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PackBot being demonstrated by the French military

PackBot is a series of military robots by iRobot. More than 2000 were used in Iraq and Afghanistan.[1] They were then used again to aid searching through the debris of the world trade center after 9/11 in 2001.[2] PackBots were the first robots to enter the damaged Fukushima nuclear plant after the 2011 Tōhoku earthquake and tsunami.[3] As of November 2014, the U.S. Army is refurbishing 224 iRobot 510 robots.[4]


The company iRobot is focused on researching and developing robot technologies. The company also partakes in “a future for Science, Technology, Engineering and Math (STEM) education”.[5] Below is a brief history of the company:

  • 1990 – Colin Angle, Helen Greiner, and Rodney Brooks found iRobot.
  • 1998 – iRobot establishes a DARPA contract leading to the PackBot.
  • 2001 – iRobot PackBot used to search World Trade Center ruins after the 9/11 attacks.
  • 2002 – PackBot first deployed to aid United States Troops.
  • 2004 – iRobot wins a contract to create Small Unmanned Ground Vehicles (SUGV).
  • 2005 – iRobot begins trading stock.
  • 2009 – SPARK education initiative.
  • 2012 – Defense and security robots used worldwide passes 5,000.

iRobot International Packbot orders[edit]

February 2011 iRobot released confirmation of a deal totaling $4.4 million for the first quarter of 2011 for the manufacturing of 27 Packbot 510's and spare parts to accompany them.[6] In 2010, the industrial division of iRobot accumulated $13.2 million in revenue for international orders for Packbot alone in more than 25 countries.[7] In September 2014 iRobot secured a deal with the Canadian Department of National Defense (DND). The contract was for the delivery of Packbot reconnaissance, chemical, biological, radiological, and nuclear systems.The contract was priced at $9.6 million and includes the training of military personnel to operate the equipment as well as lifetime repairs and technical support. [8] Packbots have also been used in non military operations. In 2014 the Brazilian government received an order of 30 Packbots. The robots were used for security purposes during the 2014 FIFA World Cup and the deal totaled $7.2 million in order to police the twelve host cities during the soccer matches.[9] To date iRobot has delivered upwards of 5000 different robots including Packbots international. [10]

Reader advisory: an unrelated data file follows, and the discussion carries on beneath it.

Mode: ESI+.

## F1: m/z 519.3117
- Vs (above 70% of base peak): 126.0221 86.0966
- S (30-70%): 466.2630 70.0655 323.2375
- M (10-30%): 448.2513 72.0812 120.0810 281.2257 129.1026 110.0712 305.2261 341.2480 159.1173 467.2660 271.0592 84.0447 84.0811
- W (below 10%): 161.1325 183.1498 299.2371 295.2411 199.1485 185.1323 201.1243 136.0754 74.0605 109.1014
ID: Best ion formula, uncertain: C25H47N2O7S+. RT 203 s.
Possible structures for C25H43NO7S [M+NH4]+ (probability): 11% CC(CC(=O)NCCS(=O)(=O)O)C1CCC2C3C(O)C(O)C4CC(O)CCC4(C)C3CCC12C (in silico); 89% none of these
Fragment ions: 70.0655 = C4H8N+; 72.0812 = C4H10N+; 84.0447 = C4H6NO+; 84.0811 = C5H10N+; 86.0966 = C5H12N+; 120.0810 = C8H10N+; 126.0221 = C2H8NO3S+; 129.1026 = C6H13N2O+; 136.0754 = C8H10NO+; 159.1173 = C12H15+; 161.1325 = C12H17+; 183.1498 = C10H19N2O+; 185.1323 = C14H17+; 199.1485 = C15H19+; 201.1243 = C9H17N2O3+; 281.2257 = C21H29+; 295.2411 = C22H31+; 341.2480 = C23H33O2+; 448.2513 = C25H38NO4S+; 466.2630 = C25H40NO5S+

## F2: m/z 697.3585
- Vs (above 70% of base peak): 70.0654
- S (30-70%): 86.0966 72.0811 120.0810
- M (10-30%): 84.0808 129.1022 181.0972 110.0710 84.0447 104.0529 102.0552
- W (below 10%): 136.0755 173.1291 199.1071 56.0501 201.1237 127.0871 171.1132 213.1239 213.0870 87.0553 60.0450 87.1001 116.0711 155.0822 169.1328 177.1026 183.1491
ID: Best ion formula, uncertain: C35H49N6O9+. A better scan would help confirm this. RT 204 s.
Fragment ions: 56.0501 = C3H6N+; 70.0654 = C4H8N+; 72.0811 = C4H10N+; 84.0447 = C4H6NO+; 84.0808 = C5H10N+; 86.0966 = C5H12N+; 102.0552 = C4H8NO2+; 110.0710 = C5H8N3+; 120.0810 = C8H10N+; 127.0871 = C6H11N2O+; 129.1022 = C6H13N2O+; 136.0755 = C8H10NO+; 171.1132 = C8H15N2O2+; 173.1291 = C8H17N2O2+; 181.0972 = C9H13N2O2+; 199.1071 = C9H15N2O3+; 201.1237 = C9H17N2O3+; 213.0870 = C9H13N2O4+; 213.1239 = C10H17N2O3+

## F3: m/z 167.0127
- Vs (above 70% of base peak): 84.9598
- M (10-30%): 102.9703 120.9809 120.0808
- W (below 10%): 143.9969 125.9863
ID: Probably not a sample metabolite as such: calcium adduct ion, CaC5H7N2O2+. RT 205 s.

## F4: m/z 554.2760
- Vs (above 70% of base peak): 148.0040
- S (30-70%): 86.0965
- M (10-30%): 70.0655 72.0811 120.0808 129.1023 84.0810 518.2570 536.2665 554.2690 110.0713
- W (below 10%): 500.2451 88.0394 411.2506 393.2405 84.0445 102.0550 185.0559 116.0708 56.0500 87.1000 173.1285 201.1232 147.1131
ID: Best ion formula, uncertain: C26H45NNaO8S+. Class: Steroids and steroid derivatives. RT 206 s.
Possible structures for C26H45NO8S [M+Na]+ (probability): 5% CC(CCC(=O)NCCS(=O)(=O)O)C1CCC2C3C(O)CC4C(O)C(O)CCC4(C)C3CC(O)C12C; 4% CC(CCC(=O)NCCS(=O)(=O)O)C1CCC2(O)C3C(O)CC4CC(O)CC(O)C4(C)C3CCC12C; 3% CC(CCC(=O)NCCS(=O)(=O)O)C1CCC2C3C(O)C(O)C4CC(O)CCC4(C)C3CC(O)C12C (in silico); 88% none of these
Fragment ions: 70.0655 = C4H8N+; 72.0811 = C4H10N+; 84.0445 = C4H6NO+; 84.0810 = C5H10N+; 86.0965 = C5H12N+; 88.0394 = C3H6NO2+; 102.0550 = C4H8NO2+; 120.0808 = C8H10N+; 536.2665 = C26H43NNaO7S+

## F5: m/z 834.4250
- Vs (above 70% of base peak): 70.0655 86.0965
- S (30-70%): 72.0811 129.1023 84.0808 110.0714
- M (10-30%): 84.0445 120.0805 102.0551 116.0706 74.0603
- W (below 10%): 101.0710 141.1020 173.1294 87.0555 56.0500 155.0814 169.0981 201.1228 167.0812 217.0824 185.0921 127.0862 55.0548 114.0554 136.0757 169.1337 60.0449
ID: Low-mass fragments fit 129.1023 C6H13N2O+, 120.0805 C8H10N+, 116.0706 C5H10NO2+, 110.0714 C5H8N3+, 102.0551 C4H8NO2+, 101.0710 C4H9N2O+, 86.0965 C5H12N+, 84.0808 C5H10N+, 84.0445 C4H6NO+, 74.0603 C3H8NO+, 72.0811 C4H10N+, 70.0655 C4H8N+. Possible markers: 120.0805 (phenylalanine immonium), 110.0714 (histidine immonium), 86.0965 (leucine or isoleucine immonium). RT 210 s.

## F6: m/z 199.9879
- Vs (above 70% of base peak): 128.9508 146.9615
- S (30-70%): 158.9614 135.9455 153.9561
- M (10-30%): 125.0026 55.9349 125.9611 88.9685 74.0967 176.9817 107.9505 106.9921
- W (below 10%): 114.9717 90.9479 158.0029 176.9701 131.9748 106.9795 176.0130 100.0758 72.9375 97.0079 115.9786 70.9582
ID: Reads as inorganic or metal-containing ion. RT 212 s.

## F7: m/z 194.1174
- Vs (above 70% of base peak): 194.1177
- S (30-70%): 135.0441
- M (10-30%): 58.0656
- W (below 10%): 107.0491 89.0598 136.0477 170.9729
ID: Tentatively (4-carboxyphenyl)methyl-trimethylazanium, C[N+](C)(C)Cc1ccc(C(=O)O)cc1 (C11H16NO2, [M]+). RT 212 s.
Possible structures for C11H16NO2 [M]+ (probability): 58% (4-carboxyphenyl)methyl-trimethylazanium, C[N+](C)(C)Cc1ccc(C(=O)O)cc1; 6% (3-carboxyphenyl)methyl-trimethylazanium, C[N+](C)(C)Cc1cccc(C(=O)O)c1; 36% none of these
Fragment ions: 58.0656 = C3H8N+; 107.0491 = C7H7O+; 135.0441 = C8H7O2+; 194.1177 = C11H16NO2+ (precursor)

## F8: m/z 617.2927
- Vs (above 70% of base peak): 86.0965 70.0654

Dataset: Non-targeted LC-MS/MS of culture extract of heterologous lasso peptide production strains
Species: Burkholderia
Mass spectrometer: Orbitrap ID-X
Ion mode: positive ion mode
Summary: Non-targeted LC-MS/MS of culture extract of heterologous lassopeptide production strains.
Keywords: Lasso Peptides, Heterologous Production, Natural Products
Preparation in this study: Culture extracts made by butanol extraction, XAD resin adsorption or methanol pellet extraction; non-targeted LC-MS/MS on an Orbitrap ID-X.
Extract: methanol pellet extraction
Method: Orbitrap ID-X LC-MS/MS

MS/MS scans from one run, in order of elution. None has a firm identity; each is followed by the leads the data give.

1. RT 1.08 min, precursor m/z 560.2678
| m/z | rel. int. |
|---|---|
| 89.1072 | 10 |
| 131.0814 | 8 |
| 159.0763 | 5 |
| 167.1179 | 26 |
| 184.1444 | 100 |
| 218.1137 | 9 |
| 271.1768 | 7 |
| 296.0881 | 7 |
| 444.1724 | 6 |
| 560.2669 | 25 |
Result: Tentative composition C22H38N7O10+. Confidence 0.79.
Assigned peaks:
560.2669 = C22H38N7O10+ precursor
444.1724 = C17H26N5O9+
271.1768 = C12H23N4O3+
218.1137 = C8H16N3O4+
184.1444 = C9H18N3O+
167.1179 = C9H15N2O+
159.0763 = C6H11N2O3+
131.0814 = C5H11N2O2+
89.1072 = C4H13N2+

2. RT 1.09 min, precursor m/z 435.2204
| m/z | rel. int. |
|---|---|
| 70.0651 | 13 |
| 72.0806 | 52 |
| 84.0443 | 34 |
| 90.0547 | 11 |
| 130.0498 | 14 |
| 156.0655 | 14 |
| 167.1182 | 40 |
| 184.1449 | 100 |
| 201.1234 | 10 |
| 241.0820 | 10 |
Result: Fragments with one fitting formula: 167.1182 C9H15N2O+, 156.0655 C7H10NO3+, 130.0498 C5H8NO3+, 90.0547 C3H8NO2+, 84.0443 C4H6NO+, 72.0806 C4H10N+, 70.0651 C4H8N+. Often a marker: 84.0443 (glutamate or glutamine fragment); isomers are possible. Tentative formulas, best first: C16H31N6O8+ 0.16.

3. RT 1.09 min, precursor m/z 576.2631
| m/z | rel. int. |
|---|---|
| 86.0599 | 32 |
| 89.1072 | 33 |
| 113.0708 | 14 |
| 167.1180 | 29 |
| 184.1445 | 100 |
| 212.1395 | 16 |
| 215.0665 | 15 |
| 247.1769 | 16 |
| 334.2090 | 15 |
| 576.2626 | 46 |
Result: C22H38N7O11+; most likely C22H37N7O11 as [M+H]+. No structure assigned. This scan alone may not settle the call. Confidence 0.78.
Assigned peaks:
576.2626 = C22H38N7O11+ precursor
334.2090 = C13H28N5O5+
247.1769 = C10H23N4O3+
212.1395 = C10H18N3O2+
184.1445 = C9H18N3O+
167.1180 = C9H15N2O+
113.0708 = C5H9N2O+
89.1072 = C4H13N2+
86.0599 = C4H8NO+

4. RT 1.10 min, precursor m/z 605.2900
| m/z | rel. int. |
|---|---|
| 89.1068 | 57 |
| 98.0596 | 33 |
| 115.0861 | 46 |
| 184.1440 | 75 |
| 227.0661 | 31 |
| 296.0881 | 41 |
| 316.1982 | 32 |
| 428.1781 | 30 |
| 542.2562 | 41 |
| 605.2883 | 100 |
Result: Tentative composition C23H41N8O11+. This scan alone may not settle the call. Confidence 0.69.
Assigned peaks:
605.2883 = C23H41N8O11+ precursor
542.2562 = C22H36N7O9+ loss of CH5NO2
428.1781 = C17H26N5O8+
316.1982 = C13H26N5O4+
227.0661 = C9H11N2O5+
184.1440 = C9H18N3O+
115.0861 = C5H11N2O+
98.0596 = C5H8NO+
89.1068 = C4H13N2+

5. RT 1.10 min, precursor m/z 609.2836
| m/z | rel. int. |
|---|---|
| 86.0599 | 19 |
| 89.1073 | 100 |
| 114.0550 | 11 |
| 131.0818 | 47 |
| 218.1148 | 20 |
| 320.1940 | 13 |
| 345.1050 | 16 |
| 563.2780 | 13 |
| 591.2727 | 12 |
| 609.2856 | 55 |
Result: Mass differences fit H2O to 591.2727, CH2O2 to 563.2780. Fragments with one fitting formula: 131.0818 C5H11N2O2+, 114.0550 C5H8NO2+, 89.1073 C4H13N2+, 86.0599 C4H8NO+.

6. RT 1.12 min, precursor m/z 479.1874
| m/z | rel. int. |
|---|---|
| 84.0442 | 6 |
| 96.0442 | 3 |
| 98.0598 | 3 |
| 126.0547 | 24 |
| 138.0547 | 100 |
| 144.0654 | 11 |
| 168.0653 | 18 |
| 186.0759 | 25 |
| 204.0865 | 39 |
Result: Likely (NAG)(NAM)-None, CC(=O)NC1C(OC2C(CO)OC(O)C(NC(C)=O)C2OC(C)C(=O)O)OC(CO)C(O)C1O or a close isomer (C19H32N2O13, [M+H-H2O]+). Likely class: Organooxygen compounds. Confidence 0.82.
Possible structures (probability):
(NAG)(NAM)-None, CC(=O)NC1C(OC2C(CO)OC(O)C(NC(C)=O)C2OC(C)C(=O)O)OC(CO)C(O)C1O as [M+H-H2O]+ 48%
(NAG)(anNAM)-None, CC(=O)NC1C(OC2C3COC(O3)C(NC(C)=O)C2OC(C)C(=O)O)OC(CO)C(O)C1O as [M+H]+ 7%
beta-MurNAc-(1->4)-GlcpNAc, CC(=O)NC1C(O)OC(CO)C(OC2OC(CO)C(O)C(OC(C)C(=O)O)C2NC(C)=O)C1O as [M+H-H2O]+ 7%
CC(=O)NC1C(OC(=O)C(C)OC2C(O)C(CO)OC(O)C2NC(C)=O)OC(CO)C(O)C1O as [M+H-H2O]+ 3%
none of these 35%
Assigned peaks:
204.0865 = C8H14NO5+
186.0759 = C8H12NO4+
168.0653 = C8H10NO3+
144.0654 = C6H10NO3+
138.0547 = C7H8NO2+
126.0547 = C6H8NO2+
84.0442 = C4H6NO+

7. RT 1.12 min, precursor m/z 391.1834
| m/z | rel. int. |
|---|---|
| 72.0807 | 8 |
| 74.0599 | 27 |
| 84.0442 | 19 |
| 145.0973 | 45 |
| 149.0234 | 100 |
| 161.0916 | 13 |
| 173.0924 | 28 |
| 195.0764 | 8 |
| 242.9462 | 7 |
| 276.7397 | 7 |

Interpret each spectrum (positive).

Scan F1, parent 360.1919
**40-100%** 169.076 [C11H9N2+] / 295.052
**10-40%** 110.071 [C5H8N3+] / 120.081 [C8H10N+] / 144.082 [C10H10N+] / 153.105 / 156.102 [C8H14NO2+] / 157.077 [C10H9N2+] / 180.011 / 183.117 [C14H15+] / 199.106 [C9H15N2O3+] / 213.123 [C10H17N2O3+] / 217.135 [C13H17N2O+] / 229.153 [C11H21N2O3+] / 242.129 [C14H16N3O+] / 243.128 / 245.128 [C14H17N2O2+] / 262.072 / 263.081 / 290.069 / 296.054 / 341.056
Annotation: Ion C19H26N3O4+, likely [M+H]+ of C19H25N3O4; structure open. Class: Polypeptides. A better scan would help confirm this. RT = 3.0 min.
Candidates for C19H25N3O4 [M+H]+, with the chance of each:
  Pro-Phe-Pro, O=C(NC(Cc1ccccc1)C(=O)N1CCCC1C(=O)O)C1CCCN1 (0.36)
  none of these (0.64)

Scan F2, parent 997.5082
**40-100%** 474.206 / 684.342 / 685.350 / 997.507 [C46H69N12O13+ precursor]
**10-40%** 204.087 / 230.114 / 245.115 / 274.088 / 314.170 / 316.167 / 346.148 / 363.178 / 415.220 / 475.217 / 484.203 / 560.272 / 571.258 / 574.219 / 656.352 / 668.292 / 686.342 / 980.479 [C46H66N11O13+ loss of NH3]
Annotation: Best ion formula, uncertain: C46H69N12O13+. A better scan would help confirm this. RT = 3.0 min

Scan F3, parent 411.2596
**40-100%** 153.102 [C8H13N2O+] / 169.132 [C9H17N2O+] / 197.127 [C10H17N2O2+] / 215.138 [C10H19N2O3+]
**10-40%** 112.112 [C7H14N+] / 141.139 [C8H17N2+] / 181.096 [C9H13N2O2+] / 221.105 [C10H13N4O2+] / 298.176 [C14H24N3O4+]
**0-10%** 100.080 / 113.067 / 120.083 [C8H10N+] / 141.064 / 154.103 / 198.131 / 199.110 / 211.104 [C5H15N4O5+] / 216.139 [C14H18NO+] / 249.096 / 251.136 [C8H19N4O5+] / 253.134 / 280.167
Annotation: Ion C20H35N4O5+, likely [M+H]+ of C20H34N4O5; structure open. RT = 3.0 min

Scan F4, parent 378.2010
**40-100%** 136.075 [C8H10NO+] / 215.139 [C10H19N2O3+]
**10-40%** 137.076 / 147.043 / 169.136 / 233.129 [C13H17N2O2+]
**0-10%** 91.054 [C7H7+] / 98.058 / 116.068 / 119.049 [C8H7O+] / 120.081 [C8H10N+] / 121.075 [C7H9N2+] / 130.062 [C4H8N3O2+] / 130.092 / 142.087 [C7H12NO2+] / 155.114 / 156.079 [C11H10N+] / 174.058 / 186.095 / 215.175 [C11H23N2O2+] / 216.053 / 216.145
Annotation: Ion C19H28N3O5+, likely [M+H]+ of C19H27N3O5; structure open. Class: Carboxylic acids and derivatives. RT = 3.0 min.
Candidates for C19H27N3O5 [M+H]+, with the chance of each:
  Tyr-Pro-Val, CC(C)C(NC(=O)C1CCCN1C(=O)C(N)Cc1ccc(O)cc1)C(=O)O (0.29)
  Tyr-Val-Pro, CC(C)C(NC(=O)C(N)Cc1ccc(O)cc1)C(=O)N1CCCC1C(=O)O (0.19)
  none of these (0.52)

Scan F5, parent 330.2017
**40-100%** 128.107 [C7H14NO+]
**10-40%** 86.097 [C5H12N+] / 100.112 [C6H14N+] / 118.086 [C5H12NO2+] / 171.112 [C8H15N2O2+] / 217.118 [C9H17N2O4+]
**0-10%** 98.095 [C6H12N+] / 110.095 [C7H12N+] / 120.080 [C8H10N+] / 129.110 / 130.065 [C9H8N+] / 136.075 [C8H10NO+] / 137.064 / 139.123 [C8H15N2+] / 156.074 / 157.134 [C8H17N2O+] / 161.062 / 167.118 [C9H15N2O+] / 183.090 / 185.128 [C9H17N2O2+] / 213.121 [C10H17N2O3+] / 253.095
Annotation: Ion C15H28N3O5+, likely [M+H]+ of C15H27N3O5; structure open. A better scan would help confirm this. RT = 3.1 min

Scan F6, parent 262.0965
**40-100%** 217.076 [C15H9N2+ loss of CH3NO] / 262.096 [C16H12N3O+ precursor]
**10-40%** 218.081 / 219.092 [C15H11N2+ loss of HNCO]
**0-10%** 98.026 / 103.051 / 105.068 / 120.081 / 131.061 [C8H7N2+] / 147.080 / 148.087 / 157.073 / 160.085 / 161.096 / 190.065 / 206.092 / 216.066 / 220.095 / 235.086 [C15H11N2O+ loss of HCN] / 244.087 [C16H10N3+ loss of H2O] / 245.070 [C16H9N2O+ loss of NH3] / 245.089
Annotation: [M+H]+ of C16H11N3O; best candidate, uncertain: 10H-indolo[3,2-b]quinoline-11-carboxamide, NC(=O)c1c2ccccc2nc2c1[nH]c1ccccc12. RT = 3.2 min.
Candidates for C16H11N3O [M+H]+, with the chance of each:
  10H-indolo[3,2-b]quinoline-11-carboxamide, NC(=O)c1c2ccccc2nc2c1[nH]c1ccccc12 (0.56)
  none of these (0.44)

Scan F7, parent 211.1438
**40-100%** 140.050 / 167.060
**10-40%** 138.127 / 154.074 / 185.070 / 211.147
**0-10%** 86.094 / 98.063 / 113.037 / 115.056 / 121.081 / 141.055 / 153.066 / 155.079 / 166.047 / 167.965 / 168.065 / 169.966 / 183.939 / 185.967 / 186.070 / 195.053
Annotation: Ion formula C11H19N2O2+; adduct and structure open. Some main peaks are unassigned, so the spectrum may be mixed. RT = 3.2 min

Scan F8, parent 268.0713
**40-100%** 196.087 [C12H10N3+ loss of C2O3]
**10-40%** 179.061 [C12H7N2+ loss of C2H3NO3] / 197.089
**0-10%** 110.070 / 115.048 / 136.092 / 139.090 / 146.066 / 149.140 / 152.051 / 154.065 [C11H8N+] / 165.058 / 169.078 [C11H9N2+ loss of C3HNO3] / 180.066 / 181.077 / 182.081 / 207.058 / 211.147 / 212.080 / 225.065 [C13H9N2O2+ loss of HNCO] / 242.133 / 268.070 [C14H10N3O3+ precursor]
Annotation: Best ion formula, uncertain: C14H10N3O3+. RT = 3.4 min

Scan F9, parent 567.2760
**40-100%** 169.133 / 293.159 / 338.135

NASA and PackBots[edit]

The National Aeronautic and Space Administration (NASA) has a partnership with the company, iRobot. NASA’s Jet Propulsion Laboratory (JPL) is a facility responsible for the development of robotic space-crafts as well as the Deep Space Network.[11] Among these space-crafts are the rovers sent to the planet Mars. The rovers Spirit and Opportunity sent to Mars in 2003 are just two of the rovers managed by the Jet Propulsion Laboratory. Mars is not the only place employing iRobot technology. In 2011, Japan was rocked by a strong earthquake causing a meltdown of the Fukushima nuclear reactor. Two PackBot rovers were deployed into the ruins of the nuclear power plant to assess damage where the radioactivity was at high enough levels prohibiting humans from exploring.

The projects involving the cooperation of iRobot and NASA allowed the creation of high-tech machines. The much needed physical structure of the robots was designed by iRobot while the instruments and science equipment onboard was provided by NASA’s Jet Propulsion Laboratory.[12]

Current PackBot 510 variants[edit]

A U.S. Navy Explosive Ordnance Disposal Technician trains on iRobot's PCC, one of the remote control operation devices used to operate the Packbot.

PackBot 510 is the current base model. It uses a videogame-style hand controller to make it more familiar to young operators. Configurations include:

  • PackBot 510 with EOD Bomb Disposal Kit designed for improvised explosive device identification and disposal.
  • PackBot 510 with Fast Tactical Maneuvering Kit designed for infantry troops tasked with improvised explosive device inspection. This is a lighter weight robot.
  • PackBot 510 with First Responder Kit designed to help SWAT teams and other first responders with situational awareness.
  • PackBot 510 with HazMat Detection Kit collects air samples to detect chemical and radiological agents.
  • PackBot 510 with Fido utilizes the Fido Explosives Detector from ICx Technologies as a payload in order to "sniff" out explosive materials. With the Fido, the PackBot now has the capability of locating explosive devices and subsequently disarming them using on-board robotic capabilities.[13]
  • PackBot 510 with REDOWL Sniper Detection Kit utilizes the Acoustic Direction Finder from BioMimetic Systems to localize gunshots with azimuth, elevation, and range.[14]
  • RC2 – U.S. Marine Corps version of the 510 PackBot with a longer and stronger arm, more cameras, communications variations, and better track propulsion.[15]

Packbot Performance[edit]

Packbot 510 has a maximum speed of 5.8 mph or 9.3 km/h, and weighs 31.6 lbs. or 14.3 kg.[16] The robot can traverse mud, rocks, stairs, and other surfaces due to its caterpillar track.[17] The robot also has zero radius turn capability and can climb up to a 60 degree incline. The dual BB-2590/U Li-ion rechargeable batteries allow for the robot to have a run time of 4 to 8 hours. Adaptive Materials Inc. (AMI) has created a power pod battery capable of extending the life of the Packbot. The power pod weighs 6kg(13lbs) and allows for extension of battery life to reach 12 hours.[18] It can maneuver in up to 3 feet of water.[17] Packbot has more than 40 accessories which are illustrated in Packbot 510 variants. Additionally, the robot can communicate up to 1000 meters or 3281 feet and captures information through four cameras with night vision, zoom, and illumination capabilities that allow for real time image processing.[19]